Look at the woefully underfunded Amtrak; our own L.A.-San Diego line (primarily used by the Pacific Surfliner) is one of the busiest passenger train lines in the country, second only to the Acela line, which is so critical to commuters along the Northeast corridor.

I have been using Amtrak to travel to San Diego for Comic-Con every year since 1999 (with one exception). In the 2 1/2 hour trip, I relax, get a meal and enjoy views of the magnificent California coast.

All is followed by arrival at downtown San Diego, within walking distance of several major hotels. Every time I go, the train is full, in some cases to the point that passengers have to stand.

The high-speed train would probably cut this trip to under an hour, though I doubt I'll miss the comforts of the ride if it means I get to my destination sooner.

Yes, this would likely be competition for the airlines — well, sounds like a reason for them to improve services to keep up.

Antonio E. Gonzalez


Edwina L. Hughes provided a spirited commentary in her letter about Proposition 13 (“Golden goose was squeezed to death,” March 13). And it goes to prove the old adage that once you give the people something, it is difficult to take it away.

The ideology behind Proposition 13 is commendable. Fix the state’s income to make spending accountable and reasonable; however, the long-term formula is not sustainable unless the parameters used in the model remain fixed, which they haven’t. While the previous property tax method had its own flaws, Proposition 13 also has its flaws.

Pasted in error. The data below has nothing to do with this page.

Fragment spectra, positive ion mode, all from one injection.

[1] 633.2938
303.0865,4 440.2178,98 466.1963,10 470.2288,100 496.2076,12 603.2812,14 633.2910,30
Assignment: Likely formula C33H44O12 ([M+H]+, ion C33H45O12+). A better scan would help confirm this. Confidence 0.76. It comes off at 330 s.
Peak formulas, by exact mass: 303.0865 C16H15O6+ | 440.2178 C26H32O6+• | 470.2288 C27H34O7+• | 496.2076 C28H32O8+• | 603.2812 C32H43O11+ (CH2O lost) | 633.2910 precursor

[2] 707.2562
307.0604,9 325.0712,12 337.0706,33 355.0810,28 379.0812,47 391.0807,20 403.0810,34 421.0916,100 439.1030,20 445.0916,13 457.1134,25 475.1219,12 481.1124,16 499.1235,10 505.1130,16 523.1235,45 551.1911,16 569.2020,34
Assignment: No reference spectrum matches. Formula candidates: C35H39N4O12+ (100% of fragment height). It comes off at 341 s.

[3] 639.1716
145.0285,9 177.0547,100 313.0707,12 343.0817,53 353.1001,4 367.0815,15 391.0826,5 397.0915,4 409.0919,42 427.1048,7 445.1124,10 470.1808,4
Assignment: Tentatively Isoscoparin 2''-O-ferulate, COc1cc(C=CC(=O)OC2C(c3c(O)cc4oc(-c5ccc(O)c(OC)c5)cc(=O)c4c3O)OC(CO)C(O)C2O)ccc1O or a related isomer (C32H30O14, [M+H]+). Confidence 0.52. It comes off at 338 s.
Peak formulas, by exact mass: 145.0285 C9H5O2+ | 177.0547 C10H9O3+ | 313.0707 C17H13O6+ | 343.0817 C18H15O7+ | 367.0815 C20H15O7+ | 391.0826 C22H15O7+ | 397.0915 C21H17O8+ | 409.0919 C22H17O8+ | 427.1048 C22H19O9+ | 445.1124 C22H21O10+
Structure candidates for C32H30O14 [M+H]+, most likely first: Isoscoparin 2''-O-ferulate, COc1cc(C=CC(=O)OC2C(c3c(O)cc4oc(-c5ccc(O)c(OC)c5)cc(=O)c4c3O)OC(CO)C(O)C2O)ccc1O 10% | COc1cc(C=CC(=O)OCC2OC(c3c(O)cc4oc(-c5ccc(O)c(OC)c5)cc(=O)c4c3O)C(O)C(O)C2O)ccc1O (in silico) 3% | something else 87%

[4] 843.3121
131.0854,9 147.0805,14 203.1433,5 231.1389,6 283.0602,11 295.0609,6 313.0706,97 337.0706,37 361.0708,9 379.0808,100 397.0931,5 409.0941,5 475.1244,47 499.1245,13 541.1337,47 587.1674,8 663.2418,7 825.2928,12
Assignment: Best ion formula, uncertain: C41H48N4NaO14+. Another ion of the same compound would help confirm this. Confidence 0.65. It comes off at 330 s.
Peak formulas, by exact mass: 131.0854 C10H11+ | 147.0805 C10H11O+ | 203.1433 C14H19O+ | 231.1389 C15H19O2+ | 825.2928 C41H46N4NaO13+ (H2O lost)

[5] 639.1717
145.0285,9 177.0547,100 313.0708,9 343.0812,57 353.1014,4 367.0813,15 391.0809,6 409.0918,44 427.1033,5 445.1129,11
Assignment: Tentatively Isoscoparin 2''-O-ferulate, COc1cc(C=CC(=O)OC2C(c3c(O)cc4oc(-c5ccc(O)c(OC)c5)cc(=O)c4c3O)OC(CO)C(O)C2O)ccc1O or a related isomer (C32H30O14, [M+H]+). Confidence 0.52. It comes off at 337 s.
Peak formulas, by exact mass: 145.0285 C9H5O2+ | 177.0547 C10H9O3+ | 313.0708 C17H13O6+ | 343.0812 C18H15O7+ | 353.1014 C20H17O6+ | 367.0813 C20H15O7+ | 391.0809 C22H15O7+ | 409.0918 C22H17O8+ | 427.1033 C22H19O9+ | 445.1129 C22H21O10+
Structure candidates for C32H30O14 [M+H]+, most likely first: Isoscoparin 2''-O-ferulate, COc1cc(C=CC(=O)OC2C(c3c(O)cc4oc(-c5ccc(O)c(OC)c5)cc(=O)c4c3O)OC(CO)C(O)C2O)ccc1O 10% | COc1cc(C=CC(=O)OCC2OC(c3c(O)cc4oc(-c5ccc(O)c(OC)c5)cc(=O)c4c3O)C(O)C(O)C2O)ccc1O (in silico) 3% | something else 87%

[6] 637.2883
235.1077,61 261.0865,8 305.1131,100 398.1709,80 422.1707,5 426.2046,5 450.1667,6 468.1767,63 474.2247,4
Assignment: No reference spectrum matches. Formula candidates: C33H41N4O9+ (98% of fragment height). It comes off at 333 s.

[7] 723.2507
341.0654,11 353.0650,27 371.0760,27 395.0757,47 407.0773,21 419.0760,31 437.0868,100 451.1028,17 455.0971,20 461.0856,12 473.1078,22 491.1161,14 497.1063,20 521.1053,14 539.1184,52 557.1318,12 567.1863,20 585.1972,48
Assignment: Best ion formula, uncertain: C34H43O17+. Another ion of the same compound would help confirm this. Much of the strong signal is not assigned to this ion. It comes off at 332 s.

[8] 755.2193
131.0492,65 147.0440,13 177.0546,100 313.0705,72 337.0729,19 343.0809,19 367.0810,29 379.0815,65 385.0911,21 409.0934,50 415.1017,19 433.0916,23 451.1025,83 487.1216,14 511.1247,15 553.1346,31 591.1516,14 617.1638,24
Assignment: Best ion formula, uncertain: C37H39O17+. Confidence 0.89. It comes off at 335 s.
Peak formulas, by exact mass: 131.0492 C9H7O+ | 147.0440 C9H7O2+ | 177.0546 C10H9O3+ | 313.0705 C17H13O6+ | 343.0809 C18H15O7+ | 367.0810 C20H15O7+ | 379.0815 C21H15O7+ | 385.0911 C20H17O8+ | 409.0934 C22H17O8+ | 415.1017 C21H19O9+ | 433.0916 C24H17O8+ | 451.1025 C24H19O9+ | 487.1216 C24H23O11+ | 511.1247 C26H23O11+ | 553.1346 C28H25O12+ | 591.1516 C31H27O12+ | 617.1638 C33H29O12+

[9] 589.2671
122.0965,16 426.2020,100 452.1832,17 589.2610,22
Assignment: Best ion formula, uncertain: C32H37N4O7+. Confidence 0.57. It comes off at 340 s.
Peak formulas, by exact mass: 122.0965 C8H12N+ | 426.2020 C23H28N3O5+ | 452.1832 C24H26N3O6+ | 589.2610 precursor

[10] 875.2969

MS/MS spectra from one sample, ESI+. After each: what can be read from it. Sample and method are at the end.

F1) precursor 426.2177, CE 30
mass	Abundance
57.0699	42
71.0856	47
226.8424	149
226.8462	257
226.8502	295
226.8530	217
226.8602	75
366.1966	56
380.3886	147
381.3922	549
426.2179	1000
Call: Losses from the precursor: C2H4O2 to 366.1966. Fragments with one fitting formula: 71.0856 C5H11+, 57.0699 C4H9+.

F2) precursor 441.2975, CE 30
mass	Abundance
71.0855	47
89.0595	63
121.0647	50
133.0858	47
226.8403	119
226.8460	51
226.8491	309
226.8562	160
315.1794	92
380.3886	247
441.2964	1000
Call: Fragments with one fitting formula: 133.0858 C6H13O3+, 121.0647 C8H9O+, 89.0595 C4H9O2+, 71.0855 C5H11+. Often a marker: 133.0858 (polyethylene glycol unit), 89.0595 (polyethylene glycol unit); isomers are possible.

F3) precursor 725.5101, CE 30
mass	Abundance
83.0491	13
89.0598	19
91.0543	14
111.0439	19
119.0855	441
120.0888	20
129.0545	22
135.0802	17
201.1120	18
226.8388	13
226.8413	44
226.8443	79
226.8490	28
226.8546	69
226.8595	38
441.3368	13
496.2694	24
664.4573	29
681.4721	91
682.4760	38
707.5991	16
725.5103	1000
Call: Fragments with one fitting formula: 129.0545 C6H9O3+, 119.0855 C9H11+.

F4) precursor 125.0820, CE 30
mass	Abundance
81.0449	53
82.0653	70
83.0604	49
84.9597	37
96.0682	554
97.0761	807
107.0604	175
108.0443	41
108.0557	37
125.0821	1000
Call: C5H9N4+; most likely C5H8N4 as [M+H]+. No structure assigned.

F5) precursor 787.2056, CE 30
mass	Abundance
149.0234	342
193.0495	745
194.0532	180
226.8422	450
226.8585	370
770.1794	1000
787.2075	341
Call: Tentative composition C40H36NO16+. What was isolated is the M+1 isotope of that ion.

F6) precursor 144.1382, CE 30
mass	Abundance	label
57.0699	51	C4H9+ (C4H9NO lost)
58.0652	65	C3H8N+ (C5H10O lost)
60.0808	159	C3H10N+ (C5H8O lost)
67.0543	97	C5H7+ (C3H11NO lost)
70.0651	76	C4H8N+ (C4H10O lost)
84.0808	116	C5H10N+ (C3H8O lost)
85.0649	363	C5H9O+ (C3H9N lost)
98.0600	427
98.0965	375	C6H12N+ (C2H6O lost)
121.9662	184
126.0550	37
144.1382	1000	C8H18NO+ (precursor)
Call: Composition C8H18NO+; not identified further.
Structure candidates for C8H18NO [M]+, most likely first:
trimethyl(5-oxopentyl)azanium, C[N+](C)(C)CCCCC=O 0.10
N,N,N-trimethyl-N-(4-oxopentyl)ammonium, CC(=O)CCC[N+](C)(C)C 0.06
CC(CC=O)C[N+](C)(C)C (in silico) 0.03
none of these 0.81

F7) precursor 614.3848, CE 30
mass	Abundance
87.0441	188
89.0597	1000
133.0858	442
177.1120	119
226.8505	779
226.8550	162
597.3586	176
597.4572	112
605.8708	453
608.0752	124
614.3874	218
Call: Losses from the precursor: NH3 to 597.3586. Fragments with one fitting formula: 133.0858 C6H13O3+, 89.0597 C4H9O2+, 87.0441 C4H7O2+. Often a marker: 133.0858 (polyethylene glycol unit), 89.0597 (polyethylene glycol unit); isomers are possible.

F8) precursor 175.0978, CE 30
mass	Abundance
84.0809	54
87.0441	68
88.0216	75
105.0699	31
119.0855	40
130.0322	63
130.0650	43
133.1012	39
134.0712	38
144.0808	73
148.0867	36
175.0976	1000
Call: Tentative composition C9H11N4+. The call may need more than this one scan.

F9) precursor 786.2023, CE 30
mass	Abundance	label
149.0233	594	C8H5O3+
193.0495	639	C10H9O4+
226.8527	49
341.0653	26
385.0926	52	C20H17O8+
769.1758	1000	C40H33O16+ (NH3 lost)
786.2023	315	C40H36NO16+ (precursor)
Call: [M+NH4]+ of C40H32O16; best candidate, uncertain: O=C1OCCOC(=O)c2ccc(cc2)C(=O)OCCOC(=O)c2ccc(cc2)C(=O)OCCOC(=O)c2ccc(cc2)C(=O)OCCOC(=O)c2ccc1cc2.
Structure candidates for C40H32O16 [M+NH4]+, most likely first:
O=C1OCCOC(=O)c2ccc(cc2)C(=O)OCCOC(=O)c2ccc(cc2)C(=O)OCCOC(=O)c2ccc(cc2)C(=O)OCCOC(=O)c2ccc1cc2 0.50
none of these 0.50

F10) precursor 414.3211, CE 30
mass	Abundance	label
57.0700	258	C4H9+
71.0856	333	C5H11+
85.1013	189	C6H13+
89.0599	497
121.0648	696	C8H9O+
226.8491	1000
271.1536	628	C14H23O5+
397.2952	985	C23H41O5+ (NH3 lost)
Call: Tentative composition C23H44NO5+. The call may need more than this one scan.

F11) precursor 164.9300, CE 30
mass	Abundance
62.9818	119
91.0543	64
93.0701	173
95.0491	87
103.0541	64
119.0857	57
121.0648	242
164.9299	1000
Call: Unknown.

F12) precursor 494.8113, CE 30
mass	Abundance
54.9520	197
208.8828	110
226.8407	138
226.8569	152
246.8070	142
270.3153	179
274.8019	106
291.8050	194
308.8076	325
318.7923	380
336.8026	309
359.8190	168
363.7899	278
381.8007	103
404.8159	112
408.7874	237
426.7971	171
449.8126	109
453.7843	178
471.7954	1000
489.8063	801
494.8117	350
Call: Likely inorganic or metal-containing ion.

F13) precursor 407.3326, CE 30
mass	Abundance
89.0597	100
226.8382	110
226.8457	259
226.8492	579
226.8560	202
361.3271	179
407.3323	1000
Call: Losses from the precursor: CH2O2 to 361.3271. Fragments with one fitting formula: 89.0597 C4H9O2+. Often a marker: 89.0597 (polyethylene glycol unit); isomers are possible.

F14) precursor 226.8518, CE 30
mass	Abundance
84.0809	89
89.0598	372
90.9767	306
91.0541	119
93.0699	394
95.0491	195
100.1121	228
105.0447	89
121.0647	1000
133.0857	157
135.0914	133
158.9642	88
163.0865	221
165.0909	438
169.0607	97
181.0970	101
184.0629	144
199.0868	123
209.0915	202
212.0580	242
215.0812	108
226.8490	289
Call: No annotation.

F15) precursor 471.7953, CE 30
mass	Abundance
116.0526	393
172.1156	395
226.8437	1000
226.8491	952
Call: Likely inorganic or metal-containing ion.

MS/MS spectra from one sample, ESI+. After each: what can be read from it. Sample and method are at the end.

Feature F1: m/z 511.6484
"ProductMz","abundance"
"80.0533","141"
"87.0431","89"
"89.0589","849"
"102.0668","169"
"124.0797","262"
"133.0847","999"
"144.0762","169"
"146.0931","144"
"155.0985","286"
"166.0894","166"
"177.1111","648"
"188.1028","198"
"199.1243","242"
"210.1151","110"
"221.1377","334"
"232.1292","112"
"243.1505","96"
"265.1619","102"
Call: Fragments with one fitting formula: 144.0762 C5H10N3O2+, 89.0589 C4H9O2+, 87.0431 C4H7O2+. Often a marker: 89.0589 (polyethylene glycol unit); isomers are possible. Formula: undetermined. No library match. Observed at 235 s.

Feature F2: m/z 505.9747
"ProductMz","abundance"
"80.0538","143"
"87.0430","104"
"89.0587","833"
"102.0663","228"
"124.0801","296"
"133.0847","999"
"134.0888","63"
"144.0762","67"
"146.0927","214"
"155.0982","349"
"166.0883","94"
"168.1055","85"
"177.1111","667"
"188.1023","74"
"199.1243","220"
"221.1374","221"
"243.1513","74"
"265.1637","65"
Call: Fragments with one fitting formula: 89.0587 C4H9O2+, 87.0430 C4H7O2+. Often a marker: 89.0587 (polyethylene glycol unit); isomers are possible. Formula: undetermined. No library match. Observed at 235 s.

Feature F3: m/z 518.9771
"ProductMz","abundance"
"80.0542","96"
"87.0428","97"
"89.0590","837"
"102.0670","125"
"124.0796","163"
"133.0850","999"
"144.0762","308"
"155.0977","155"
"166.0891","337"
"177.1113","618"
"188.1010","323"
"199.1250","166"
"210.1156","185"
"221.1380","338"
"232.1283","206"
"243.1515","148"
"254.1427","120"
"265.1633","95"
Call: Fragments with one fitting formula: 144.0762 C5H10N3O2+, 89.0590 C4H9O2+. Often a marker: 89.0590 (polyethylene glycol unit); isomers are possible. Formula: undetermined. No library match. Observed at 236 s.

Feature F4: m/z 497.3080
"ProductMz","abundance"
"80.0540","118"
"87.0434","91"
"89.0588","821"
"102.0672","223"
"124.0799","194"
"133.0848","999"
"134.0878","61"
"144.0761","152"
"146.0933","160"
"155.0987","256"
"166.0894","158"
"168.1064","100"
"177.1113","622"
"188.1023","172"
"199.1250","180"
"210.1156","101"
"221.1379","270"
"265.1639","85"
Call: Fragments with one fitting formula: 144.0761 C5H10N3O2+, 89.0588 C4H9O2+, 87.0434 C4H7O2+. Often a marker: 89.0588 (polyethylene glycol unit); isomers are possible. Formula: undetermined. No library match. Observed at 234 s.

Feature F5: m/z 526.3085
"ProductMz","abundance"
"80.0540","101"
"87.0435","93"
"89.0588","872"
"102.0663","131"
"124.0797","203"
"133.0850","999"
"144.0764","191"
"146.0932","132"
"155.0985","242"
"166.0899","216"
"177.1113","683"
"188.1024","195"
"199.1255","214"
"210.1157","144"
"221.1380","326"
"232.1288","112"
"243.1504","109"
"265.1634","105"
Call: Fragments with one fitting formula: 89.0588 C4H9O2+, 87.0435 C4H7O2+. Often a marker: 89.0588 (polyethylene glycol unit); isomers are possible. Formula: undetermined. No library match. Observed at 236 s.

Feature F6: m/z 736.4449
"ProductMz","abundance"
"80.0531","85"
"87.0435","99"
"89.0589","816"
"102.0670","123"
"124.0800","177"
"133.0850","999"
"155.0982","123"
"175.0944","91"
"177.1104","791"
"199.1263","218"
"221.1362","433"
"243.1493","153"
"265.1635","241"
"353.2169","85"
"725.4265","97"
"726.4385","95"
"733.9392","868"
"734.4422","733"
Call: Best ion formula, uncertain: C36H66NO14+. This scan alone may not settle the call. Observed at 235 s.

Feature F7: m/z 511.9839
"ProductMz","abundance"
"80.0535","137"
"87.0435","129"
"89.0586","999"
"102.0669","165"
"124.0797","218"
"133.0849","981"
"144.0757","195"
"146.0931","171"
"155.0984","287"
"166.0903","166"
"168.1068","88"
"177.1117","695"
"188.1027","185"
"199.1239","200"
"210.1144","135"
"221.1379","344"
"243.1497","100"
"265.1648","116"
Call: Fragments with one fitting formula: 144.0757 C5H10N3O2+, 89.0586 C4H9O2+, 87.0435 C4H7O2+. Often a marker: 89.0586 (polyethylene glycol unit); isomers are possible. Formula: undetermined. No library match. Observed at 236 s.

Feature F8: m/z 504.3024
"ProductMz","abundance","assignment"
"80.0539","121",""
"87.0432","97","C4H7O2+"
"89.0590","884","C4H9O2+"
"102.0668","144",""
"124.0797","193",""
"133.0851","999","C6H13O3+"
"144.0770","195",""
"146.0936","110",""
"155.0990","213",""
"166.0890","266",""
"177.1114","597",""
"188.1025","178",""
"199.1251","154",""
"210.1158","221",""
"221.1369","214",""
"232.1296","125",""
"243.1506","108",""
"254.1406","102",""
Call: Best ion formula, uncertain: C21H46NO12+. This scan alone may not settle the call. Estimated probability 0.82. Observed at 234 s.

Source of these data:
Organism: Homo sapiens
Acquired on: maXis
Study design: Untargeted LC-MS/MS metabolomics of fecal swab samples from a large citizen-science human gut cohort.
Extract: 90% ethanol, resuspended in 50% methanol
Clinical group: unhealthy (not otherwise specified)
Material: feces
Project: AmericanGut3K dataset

Almost two-thirds of California's voters passed Proposition 13 in 1978, reducing property tax rates on homes, businesses and farms by about 57%. The state’s property tax income reportedly fell by $5 billion.

Since the government was already spending more than this on existing programs, dramatic cuts were needed. But while the voters said the income was fixed and even less than before, they also didn’t want the programs cut. This created deficit problem No. 1.

Then came the inflationary 1980s, when the costs of goods and services far outstripped an increase in home values. This created problem No. 2, as the cost of maintaining services increased faster than offsetting income.

While there is waste in every organization, the amount of waste that can be removed from state spending doesn’t even come close to the actual deficit. If all waste was removed, and all “nice-to-have” programs were eliminated, the cost of core services still would exceed the state income.

No one can deny that the state has a huge deficit issue that must be paid down, nor can anyone argue that there is a significant cash flow problem. The state has an income problem that is bigger than a spending problem.

Eliminating Proposition 13 in itself will not fix the root cause, but supplanting it with a different method that appears to work better in many other parts of the country — or even the world — will go a long way. There are a host of models to choose from; and yes, those on fixed incomes in those areas still have their houses too.

Peter D. Morris